But it sure seems different today. There are many different “languages” spoken here in the US, but it’s no longer just the languages of different homelands. Today’s languages are driven by the starkly different social cultures. And these aren’t ethnic cultures like food or music or clothing; these are cultures of opinions, of biases and of politics.
These opposing cultures are what push today’s different narratives. Cultures of left vs. right, a disturbing culture of white supremacy, a culture of socialism, and even a dangerous culture of denial. And the resulting galvanization has created canyon, with no way across. And we have people shouting, in their culture’s language from each side of the canyon. Shouting at each other instead of listening to each other. Shouting even louder when they don’t get the response they want.
The Israelites all knew that the blessing of the Holy Spirit was coming; they just didn’t know it would be that day of Pentecost. The Lord had delivered them from evil and they were gifted with the promise of eternal salvation. Because they had all come together that day, with the same common goal. But as Americans, we can’t even come together with the common goal of fighting a deadly common enemy – COVID 19.
It hasn’t always been like that. Our nation has undeniably been united behind a common cause – more than once. We came together in ww2, after the attacks of 9/11. We had unity in our purpose… and we all spoke the same language.
Why is it so different with COVID? During World War II, Americans had to learn to deal with rationing. They were asked; no they were told - in no uncertain terms - that they would make do with less, or even go without in order to help the country through that difficult time. And we stood together, united as a nation, together for a common purpose of stopping an a deadly enemy. We had each others’ backs. The US fought for nearly four years in WW2. We suffered hardships at home - and we lost over 400,000 lives in that time. Today, we’re fighting another war. A different kind of war.
And we couldn’t be less united if we tried. What sacrifices have we made, what hardships have we endured? Other than maybe toilet paper or a shot and a beer at the local watering hole, we haven’t had to go without much of anything. We’re being asked to wear a mask to help fight this common enemy. Even where there’s a government mandate to wear a mask – we can really only “ask” people, lest we be assaulted, shot and sometimes murdered… simply for reminding someone that they should be helping protect American lives against a brutal enemy attacking us on our own soil. Instead, we’re teetering on the brink of a second civil war.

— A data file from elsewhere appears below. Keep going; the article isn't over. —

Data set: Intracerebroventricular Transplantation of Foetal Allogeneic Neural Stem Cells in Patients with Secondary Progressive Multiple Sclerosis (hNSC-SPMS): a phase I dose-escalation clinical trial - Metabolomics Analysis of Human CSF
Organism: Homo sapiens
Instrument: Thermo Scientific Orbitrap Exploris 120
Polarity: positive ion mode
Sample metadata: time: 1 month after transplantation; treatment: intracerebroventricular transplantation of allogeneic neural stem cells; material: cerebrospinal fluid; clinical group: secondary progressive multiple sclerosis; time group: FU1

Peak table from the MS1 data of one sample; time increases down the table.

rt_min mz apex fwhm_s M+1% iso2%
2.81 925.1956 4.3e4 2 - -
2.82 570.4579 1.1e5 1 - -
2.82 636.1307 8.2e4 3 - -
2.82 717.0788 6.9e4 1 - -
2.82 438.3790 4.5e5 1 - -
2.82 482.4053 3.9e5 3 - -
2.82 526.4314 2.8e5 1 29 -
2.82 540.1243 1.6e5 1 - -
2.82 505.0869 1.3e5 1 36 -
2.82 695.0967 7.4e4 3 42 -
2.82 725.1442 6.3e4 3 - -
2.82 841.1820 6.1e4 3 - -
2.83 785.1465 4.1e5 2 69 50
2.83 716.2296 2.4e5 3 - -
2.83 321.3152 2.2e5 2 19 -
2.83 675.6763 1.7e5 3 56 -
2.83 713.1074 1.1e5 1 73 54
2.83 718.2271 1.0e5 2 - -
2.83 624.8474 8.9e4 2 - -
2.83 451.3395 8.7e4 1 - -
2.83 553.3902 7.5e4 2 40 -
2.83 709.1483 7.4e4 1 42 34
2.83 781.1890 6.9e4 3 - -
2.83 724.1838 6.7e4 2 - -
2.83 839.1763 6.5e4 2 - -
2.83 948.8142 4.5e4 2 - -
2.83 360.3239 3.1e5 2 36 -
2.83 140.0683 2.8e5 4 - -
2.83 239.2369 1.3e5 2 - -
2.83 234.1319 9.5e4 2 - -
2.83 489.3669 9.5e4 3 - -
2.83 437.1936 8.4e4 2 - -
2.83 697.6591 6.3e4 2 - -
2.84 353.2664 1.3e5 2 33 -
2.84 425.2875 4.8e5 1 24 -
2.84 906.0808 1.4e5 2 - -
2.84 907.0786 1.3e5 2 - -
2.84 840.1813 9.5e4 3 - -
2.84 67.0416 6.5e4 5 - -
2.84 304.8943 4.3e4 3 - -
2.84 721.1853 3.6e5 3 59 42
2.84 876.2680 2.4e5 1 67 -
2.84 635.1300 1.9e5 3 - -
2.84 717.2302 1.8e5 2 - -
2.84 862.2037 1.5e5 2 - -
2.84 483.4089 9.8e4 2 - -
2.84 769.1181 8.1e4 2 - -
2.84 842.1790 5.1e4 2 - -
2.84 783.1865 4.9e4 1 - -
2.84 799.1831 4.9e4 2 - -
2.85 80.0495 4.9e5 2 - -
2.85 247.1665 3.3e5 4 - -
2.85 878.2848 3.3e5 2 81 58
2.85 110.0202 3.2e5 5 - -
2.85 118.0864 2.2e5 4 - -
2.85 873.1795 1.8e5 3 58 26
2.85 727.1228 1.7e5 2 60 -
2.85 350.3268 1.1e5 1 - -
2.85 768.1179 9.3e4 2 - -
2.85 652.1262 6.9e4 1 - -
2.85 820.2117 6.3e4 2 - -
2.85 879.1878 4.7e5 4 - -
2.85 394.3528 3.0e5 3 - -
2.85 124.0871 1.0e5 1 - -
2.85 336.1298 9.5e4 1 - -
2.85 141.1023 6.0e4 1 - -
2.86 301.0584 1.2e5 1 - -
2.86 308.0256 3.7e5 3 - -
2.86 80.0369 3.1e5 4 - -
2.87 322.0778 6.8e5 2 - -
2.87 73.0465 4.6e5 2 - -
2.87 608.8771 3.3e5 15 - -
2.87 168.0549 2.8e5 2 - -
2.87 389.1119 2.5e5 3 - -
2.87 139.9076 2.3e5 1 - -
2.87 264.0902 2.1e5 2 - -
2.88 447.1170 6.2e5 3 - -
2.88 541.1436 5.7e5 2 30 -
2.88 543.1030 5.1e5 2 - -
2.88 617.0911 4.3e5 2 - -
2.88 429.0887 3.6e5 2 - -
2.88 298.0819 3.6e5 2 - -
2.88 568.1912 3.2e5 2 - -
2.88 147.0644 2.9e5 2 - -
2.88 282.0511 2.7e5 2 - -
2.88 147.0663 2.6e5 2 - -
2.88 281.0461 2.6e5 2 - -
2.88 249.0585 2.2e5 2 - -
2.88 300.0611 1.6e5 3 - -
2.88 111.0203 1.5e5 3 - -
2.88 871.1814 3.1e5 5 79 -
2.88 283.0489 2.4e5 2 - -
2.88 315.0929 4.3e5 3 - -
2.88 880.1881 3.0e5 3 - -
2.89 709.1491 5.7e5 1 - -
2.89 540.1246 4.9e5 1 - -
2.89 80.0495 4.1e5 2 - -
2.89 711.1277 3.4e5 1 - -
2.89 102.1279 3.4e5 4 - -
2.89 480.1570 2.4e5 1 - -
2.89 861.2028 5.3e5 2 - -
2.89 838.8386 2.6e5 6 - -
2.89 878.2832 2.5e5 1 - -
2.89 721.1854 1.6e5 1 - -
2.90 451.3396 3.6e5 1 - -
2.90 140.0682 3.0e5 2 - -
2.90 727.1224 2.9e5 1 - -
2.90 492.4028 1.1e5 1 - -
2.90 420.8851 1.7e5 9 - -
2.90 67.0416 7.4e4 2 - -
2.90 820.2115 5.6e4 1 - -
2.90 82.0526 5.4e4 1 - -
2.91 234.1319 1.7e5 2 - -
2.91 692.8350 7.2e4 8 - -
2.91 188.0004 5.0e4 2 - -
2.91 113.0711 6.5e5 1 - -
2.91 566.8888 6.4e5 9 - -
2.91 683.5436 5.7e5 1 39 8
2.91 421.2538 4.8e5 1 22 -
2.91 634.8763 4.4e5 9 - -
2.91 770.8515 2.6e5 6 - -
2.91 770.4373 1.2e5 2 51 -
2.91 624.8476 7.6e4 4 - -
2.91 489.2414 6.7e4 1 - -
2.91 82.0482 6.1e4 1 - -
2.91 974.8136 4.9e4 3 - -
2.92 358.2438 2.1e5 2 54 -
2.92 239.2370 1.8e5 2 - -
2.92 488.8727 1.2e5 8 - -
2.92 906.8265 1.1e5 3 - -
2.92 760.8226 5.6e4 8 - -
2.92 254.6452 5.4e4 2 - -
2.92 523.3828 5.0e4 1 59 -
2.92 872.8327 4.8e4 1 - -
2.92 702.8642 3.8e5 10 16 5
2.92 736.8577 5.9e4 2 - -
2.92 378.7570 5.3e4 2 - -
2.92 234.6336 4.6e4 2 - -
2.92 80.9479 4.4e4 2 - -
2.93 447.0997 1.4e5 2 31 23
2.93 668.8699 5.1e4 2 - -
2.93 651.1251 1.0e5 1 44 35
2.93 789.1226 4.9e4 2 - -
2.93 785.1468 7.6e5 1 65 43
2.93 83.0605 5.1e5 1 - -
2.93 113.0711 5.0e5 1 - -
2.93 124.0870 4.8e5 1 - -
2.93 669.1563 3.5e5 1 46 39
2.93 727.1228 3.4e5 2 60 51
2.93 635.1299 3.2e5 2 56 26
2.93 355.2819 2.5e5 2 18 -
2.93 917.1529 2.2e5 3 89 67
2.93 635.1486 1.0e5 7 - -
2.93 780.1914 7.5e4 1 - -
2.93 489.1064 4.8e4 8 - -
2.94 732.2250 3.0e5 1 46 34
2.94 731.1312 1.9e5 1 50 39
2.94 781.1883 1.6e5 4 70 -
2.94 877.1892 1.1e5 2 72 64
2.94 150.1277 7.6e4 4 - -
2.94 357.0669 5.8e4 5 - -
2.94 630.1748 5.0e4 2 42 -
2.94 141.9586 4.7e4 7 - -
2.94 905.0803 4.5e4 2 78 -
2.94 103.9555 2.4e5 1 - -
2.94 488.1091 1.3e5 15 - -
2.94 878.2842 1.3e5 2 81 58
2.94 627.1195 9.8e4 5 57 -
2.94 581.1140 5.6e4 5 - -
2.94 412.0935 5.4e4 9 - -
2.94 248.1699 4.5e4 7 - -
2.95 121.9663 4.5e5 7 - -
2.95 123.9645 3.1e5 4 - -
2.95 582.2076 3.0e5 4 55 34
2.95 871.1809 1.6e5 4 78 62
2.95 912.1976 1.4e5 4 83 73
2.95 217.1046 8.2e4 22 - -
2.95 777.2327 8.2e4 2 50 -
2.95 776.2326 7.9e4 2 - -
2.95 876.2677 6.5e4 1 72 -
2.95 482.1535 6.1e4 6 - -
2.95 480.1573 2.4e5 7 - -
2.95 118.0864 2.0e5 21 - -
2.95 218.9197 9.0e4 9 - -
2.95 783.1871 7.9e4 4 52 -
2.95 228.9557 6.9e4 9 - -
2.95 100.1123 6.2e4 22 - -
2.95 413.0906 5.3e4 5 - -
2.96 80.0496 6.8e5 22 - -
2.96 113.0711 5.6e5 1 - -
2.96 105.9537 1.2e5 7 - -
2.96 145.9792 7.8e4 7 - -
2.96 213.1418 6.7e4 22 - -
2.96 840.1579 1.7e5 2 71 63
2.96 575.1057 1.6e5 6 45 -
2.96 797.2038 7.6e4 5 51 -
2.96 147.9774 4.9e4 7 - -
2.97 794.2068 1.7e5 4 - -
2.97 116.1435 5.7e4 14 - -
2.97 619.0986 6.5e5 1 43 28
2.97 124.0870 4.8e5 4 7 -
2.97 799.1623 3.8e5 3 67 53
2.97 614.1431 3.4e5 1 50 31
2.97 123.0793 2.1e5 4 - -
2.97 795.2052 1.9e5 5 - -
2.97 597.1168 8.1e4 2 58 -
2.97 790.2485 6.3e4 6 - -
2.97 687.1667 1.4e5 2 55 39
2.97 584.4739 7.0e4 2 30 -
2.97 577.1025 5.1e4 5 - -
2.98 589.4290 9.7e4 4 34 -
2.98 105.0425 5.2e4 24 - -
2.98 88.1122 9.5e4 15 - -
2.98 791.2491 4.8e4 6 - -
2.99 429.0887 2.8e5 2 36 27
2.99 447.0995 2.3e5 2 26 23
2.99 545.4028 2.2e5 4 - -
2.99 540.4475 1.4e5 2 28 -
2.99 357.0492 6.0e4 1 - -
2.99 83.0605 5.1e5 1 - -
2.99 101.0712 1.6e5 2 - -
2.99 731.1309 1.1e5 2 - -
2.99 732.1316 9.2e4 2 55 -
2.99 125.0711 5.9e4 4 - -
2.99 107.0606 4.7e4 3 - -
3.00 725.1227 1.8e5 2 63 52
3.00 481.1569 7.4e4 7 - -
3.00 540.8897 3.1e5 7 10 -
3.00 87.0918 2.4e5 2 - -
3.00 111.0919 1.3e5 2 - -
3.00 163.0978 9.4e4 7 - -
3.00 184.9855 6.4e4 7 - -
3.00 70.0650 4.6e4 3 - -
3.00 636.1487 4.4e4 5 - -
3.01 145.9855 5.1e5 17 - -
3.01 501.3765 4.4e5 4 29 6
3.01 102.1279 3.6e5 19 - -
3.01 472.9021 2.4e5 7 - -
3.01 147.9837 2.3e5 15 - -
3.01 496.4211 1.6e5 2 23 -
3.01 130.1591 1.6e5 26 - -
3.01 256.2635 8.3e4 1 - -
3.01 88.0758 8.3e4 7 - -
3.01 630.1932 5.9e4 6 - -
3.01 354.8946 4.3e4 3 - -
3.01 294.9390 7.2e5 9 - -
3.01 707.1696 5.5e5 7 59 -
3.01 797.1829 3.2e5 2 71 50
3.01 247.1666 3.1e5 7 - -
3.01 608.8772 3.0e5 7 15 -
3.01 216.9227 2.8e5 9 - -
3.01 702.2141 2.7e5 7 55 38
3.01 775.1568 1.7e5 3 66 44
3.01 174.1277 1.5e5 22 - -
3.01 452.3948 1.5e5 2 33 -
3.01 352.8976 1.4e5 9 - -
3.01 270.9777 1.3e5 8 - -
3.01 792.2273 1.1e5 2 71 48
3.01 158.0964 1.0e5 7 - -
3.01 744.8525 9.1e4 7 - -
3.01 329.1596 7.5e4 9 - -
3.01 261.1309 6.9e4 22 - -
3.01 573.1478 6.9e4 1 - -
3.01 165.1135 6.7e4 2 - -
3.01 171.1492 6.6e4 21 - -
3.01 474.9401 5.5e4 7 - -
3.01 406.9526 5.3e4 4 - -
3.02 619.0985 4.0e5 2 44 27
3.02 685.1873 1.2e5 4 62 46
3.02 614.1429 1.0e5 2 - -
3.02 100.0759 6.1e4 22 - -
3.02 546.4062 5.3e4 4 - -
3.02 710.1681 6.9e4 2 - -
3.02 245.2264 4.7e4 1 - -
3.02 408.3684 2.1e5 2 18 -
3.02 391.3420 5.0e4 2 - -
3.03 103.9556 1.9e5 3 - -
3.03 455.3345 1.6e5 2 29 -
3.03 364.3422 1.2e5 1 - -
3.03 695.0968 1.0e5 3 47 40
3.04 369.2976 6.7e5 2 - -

And sadly that division is being stoked by those in power. The ones with the power to be pulling us together are instead creating divisiveness and then fanning the flames.
In WW2, We lost over 400,000 American in 4 years. In 2020, we’ve lost 220,000 American lives in less than nine months to COVID - because we can’t even come together, wear masks to protect each other from harm and fight against a common enemy! So how can we not ask the question – “In all of this, where is the Holy Spirit? the one who promises unity and love for each and every of our fellow humans?”
It’s there, people… The blessing of the Holy Spirit is still there. We just can’t hear it any more because there are so many people shouting at each other. And we’ve forgotten how to speak that language, how to push the same narrative, how to share that same culture of radical inclusivity and universal love.
Yes, there are too many competing languages today in the US. Languages of divisiveness, hate and exclusion based on race, gender, religion or sexual orientation, or whether or not you wear a freakin mask. Thankfully, there is still that one language of radical inclusion – inclusion of everyone - regardless of who you are, what color you are, how much money you have or which side of the canyon you stand on. Where all voices are equal, listened to and respected. And I don’t mean just the inclusive language of the UCC; I mean the radical inclusion of language and culture that the crowd in Jerusalem was witness to on that day of Pentecost.
But we’re a pretty long way from that right about now.
Massive division … left and right … black and white, rich and poor, between those in power and those without any power in our society.